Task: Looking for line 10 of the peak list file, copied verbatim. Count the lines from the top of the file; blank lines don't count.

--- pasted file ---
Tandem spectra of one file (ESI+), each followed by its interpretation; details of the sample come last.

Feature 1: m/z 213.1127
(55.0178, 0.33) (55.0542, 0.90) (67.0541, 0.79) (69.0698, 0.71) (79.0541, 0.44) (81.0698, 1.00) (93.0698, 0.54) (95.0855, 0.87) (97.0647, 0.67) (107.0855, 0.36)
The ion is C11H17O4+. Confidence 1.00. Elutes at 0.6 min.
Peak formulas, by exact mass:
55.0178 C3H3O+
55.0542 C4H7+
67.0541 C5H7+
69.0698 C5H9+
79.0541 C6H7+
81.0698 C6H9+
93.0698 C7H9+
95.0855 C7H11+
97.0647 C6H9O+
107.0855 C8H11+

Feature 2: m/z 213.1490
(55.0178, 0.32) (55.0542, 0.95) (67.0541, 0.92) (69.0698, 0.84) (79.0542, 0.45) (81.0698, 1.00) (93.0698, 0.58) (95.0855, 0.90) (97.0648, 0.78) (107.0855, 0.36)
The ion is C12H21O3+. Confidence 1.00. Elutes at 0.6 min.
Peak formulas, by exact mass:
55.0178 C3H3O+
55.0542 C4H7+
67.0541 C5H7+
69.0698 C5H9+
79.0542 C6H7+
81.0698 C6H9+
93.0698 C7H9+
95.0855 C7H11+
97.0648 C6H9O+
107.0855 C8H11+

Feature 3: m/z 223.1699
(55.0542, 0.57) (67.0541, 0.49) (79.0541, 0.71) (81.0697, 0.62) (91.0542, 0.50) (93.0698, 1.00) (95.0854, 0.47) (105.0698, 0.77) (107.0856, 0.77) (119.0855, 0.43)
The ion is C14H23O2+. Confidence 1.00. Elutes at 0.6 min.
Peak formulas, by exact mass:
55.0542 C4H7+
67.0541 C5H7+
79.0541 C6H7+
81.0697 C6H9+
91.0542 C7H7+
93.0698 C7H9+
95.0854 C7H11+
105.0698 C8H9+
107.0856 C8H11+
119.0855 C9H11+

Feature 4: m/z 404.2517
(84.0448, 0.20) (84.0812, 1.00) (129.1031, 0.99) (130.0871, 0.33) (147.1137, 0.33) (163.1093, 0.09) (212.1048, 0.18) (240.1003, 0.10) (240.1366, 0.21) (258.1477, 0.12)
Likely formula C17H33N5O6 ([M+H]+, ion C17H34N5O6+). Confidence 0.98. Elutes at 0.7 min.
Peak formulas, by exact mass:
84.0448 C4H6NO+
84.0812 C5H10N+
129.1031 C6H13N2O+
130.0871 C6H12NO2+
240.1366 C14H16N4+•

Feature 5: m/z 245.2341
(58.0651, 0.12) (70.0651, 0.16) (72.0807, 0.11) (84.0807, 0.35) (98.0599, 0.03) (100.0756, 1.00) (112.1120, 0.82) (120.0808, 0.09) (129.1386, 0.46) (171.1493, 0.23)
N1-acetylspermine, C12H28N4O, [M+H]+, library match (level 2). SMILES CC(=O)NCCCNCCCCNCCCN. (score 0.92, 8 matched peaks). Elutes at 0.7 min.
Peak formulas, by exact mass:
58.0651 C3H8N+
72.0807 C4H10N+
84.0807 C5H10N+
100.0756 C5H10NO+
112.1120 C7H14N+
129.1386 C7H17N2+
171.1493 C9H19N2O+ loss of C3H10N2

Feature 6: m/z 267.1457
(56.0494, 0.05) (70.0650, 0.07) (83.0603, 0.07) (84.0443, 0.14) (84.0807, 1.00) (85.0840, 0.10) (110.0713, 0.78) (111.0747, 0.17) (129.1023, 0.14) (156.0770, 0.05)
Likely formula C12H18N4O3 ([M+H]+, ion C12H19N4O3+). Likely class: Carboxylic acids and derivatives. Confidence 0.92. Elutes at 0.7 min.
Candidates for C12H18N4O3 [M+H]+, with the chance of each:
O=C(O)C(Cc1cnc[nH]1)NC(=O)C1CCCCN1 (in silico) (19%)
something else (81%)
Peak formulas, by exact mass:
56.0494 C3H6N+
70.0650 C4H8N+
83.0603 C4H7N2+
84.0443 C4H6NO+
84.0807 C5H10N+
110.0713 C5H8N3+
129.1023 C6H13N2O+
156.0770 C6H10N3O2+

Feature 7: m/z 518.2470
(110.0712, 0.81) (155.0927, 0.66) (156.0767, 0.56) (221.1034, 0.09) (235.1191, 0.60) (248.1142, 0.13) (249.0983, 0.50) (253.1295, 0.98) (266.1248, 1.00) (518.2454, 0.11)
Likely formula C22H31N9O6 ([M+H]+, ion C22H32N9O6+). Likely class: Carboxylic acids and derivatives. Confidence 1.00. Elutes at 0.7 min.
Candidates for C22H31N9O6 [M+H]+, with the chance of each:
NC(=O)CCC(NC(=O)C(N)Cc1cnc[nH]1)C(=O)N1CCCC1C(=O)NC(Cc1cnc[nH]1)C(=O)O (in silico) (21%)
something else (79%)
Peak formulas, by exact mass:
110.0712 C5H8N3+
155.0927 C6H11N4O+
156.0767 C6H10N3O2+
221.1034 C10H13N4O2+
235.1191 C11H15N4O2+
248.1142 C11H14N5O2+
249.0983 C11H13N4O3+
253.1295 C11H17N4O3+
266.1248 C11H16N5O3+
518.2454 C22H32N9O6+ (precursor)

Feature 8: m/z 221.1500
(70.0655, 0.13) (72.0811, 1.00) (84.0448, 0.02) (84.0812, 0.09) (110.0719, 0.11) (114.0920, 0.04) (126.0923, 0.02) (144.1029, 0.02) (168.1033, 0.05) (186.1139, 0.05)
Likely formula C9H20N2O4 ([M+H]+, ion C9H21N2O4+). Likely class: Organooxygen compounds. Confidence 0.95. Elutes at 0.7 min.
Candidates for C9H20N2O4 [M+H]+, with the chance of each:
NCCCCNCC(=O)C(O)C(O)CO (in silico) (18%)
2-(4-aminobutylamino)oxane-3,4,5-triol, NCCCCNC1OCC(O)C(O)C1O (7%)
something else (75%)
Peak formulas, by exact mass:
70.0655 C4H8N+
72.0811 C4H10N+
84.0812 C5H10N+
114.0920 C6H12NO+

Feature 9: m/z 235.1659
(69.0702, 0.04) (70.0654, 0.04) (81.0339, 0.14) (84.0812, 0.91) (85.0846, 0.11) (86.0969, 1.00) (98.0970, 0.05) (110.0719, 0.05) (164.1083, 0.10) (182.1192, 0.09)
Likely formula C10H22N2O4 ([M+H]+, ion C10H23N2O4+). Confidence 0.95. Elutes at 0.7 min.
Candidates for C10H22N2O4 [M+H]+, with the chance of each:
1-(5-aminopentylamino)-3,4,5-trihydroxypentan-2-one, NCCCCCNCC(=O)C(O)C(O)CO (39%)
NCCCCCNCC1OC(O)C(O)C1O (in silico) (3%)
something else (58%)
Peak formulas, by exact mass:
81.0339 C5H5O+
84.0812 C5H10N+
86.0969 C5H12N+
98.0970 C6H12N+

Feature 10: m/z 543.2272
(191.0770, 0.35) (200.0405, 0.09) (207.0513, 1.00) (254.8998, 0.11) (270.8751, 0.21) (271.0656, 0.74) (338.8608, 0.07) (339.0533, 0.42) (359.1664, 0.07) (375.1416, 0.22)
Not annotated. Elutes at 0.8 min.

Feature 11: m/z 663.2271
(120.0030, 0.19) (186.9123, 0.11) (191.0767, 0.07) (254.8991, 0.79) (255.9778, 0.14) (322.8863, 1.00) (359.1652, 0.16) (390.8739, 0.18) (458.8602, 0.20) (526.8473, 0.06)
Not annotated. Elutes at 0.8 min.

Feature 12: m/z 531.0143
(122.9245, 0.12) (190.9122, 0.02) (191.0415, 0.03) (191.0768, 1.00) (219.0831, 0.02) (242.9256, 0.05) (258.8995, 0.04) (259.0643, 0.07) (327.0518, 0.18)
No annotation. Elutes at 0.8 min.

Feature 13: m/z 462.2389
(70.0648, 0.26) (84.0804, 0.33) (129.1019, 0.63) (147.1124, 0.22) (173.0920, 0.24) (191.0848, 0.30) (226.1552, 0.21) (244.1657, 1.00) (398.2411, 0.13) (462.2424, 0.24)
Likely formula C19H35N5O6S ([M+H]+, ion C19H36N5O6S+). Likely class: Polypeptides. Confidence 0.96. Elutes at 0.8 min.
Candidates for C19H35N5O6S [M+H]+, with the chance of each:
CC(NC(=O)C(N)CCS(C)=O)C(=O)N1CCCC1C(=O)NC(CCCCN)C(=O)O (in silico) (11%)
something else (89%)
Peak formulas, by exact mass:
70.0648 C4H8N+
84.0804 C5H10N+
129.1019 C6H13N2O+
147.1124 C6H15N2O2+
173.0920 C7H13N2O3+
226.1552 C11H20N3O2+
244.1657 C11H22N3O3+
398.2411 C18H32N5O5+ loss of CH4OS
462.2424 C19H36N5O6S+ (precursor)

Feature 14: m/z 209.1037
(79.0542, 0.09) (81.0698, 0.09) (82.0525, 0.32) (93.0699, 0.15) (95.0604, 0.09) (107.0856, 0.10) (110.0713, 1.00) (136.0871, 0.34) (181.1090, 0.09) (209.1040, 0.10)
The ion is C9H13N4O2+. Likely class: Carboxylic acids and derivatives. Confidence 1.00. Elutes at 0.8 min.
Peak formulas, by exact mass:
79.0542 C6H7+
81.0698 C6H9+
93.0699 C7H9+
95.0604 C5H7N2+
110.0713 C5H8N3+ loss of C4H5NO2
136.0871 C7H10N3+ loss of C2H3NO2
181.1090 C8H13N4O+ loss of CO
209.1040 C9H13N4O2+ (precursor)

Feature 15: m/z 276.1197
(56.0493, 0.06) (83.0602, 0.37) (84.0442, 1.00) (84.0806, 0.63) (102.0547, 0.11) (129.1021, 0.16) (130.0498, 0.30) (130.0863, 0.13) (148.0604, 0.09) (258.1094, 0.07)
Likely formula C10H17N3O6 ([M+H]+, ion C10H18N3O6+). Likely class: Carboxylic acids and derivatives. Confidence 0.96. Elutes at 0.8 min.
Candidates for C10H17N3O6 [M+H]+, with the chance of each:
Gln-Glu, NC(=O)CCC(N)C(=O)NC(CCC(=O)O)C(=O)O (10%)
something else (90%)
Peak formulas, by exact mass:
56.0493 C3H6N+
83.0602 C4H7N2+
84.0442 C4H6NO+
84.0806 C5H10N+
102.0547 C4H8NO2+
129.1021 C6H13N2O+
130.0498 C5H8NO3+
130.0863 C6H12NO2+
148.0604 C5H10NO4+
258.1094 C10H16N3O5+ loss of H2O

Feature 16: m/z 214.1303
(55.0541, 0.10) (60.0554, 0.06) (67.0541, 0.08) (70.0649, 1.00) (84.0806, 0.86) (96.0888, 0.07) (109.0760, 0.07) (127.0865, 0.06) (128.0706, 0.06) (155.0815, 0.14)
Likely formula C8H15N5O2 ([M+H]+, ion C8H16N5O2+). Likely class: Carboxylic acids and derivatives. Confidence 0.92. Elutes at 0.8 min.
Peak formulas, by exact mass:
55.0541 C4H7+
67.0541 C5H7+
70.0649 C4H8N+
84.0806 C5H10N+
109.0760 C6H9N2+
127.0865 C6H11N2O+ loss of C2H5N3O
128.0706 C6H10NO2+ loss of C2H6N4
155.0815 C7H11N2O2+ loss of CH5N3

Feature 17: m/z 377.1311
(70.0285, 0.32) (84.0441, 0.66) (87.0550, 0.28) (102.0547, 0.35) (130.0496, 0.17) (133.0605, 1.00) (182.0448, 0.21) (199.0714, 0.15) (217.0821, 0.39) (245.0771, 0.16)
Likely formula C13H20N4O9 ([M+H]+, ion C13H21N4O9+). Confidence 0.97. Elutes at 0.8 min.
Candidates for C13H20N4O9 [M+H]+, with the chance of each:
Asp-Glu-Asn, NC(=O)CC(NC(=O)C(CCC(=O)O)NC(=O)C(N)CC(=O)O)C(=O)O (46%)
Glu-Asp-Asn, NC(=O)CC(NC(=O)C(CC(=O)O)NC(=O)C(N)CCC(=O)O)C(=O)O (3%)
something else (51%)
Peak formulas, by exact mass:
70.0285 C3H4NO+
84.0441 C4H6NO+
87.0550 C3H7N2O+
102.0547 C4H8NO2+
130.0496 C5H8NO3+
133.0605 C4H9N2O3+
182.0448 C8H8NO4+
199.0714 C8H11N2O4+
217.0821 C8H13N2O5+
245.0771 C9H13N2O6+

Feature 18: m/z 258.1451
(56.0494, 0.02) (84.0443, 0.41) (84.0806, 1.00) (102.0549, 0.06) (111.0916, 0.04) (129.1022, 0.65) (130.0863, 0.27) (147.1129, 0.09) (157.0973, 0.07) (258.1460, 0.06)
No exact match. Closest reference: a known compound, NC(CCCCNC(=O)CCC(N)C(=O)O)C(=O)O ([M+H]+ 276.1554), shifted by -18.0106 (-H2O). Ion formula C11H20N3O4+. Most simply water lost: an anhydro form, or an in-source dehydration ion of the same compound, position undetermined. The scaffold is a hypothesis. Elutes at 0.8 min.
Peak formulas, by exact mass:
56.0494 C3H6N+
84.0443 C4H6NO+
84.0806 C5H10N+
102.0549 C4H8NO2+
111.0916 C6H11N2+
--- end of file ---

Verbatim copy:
79.0541 C6H7+